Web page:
Welcome back to the 2019 school year. Hopefully everyone has had a chance to have a break and some down time from the busy school schedule during term time. Many schools will be starting back in the next week or so. Getting back to the school routine can be a challenge. As I’ve mentioned before change is tricky for everyone, but there are lots of things you as parents can do to help your child. Here are my top tips for making the transition back to school an easy one.
A few days before school starts:
Start getting everyone back into their usual sleep routines. This one can be tricky with the long days we are experiencing but try shifting in small increments of 15 minutes each day so that at least once school starts your child will be able to have a reasonable amount of sleep.
Discuss what the getting ready for school routines in the morning and at night will look like. Ask your children to share their ideas. It may be helpful to start with to write the steps down and have them somewhere central for children and adults to refer to. An evening and a morning routine will ensure that there is time get everything done.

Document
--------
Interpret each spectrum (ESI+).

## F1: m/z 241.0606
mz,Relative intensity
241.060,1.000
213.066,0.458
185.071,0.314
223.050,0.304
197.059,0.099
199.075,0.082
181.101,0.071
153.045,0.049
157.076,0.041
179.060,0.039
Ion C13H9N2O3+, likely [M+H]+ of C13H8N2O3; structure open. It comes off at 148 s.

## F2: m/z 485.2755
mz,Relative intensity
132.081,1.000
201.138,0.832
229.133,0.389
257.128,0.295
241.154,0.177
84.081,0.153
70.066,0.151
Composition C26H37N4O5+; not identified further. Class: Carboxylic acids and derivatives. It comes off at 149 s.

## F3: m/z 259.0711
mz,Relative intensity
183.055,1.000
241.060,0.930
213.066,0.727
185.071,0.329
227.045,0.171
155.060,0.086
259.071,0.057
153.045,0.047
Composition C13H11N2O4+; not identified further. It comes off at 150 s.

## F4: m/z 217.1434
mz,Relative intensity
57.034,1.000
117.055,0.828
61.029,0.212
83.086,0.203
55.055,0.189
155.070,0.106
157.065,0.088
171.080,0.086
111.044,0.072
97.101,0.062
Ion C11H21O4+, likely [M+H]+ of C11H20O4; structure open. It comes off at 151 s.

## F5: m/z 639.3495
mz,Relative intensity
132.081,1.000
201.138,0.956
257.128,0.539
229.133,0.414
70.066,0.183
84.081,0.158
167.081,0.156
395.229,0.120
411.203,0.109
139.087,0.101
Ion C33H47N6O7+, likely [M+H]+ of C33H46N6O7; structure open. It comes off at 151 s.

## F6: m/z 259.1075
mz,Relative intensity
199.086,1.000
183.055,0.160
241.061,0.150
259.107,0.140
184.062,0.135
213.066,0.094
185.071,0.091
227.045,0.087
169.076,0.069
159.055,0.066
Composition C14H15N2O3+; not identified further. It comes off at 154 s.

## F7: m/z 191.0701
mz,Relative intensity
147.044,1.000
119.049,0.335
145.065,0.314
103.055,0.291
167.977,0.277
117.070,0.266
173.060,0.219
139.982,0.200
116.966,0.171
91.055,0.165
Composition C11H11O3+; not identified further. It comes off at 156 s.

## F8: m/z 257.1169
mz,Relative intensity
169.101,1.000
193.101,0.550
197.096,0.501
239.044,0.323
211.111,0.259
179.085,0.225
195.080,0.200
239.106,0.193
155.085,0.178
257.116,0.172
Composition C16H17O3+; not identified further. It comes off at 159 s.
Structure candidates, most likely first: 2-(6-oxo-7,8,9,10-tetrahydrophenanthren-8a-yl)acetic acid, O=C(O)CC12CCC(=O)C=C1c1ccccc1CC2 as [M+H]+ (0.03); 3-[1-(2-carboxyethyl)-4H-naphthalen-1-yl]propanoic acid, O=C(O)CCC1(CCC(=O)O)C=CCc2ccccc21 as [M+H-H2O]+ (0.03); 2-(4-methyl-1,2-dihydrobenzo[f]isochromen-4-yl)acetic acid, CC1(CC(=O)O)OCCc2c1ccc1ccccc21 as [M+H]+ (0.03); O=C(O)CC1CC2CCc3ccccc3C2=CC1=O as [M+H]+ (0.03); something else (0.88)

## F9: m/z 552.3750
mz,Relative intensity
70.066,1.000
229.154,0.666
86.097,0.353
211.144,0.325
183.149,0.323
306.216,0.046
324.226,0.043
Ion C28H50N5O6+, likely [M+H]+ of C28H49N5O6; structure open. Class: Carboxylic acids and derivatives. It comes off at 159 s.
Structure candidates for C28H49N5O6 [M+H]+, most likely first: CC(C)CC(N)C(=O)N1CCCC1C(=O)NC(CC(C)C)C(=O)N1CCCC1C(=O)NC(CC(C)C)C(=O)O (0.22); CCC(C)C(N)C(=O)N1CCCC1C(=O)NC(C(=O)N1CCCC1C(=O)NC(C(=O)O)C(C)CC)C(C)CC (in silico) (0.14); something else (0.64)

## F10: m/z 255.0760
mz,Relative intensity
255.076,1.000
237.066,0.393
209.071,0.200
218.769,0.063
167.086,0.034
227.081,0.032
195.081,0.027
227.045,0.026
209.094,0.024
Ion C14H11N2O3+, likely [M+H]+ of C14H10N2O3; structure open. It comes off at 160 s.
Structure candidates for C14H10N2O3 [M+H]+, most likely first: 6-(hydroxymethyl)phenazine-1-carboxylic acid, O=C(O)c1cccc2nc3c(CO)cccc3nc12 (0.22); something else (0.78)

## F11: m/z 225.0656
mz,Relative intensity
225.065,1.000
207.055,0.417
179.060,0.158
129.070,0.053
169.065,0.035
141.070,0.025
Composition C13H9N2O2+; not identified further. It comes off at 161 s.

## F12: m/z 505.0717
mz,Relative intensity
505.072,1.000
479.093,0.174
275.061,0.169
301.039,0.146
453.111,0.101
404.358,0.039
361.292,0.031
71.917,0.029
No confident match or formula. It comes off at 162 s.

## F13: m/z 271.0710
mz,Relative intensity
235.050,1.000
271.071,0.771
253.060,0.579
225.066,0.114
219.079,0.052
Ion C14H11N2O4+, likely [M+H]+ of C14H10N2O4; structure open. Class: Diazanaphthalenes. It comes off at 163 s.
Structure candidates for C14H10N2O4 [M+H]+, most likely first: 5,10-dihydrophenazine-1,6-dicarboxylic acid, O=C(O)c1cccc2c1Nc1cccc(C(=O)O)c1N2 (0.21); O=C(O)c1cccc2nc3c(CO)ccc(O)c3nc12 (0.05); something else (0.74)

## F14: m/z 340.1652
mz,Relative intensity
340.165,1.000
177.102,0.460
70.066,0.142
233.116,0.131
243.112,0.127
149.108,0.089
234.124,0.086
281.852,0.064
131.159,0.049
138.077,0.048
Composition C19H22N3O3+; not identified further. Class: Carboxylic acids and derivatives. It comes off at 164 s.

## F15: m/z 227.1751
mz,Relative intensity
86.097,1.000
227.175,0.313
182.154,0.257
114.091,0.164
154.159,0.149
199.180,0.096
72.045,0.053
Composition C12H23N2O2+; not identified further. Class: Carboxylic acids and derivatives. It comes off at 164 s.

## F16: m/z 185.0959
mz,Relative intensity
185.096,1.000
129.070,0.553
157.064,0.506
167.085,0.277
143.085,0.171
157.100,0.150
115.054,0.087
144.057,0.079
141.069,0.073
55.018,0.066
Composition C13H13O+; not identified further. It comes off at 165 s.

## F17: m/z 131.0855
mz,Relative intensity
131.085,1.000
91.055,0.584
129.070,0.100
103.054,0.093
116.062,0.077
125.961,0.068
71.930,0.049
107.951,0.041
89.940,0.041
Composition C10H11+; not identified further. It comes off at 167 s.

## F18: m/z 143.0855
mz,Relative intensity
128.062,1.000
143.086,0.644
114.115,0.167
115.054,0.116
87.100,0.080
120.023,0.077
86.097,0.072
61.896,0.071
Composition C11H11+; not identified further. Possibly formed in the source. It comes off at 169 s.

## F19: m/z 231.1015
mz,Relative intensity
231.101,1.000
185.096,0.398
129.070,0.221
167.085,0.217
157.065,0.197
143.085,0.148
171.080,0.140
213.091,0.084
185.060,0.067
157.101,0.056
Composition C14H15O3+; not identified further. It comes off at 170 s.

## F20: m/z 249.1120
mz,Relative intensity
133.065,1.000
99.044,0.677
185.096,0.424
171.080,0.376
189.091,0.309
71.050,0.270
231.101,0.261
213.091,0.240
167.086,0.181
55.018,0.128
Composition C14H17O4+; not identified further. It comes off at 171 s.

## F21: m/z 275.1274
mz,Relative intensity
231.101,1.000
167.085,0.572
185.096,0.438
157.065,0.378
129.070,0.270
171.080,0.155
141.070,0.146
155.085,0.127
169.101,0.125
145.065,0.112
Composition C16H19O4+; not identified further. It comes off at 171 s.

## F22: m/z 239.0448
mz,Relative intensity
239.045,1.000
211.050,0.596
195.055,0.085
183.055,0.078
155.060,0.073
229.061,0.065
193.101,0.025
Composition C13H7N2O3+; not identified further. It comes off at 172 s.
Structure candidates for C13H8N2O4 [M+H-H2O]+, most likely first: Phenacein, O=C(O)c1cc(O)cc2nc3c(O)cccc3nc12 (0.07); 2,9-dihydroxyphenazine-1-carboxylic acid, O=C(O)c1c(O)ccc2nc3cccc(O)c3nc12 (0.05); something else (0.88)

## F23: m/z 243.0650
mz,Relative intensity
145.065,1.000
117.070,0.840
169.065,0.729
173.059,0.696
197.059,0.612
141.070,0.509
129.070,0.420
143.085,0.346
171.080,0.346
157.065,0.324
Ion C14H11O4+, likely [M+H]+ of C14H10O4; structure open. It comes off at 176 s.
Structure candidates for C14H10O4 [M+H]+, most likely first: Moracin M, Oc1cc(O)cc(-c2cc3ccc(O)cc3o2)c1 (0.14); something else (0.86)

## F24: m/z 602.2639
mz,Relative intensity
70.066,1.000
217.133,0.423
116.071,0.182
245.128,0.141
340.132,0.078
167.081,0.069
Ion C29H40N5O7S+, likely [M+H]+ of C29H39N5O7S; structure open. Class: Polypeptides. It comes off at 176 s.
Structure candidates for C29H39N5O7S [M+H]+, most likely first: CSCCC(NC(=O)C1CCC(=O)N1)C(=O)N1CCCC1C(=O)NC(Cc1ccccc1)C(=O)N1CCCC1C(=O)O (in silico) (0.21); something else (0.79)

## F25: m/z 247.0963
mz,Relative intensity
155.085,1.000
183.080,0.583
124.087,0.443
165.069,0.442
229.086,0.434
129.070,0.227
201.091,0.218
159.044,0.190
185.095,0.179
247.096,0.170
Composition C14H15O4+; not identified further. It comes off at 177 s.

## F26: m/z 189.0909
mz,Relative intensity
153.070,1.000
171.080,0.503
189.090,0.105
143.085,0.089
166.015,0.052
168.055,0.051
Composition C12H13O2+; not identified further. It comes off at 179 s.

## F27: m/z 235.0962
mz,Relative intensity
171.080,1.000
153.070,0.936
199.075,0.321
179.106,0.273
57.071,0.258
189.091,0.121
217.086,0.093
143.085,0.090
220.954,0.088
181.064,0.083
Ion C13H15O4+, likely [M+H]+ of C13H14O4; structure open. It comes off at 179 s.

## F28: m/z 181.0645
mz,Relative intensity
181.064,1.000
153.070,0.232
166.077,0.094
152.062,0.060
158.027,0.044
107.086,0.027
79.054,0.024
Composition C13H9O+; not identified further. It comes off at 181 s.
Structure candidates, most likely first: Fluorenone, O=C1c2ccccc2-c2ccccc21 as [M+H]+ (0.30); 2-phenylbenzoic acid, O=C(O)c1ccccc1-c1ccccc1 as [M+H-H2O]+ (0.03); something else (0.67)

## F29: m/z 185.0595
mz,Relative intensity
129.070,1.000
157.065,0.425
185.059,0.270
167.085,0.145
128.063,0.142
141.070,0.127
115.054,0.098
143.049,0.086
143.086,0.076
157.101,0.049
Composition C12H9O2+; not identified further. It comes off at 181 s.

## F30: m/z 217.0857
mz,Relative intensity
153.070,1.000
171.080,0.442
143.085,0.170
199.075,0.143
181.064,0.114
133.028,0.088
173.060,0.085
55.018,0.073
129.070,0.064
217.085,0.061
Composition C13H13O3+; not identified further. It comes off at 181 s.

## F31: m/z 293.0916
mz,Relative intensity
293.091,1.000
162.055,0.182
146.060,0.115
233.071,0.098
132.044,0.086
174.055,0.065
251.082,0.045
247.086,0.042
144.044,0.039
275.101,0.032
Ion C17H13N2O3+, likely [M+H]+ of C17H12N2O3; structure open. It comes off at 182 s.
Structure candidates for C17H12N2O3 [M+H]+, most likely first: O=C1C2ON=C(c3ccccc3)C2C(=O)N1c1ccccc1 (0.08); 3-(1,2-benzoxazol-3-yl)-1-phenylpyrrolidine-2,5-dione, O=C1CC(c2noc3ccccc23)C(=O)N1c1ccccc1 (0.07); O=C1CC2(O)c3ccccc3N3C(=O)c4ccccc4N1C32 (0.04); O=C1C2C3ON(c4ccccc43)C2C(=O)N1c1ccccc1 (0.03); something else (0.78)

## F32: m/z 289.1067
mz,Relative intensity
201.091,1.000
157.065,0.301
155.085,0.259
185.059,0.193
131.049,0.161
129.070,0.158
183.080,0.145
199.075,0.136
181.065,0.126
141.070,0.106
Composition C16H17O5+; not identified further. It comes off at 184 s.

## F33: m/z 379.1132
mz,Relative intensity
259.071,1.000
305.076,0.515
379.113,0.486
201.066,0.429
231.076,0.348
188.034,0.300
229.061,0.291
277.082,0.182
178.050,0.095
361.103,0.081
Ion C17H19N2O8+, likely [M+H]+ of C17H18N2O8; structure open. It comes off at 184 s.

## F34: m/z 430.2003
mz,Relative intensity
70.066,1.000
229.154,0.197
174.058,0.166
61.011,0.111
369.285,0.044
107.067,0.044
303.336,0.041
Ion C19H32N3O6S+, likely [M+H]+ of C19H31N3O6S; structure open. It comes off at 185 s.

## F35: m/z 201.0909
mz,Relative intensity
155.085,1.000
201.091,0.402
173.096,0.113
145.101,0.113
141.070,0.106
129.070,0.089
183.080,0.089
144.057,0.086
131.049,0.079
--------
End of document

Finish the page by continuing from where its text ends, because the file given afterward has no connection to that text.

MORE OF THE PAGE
Check in with school websites and or re read email or paper communications from school on first day and week routines.
Talk positively about the upcoming school year and the fun and interesting learning that will occur.
To support children with specific concerns:
If your child has very specific learning or behaviour needs or has experienced some big life changes during the break, I recommend you contact your child’s school and let them know what the situation is. If you don’t know who the teacher is for 2019 you can always contact someone on the leadership team who can pass the information on to the correct person.
If your child is attending a new school or is anxious about starting back it may be helpful to go for a visit to the school and walk around checking out the playing fields and equipment as well as the layout of the buildings before school starts.
Throughout the school year but especially in January and early February:
Once school has started make sure you look for any opportunity to attend parent evenings, school picnics and so on. Many schools provide a range of options and while it’s not necessary to attend all your child’s education will be all the richer for your participation and interest in what they are doing at school.
The things I’ve listed seem simple but as is often the case if you get the basics right it’s possible to avoid needing to manage more difficult situations.
Robyn Stead, Child Psychologist and Educator, lives and works in central Auckland.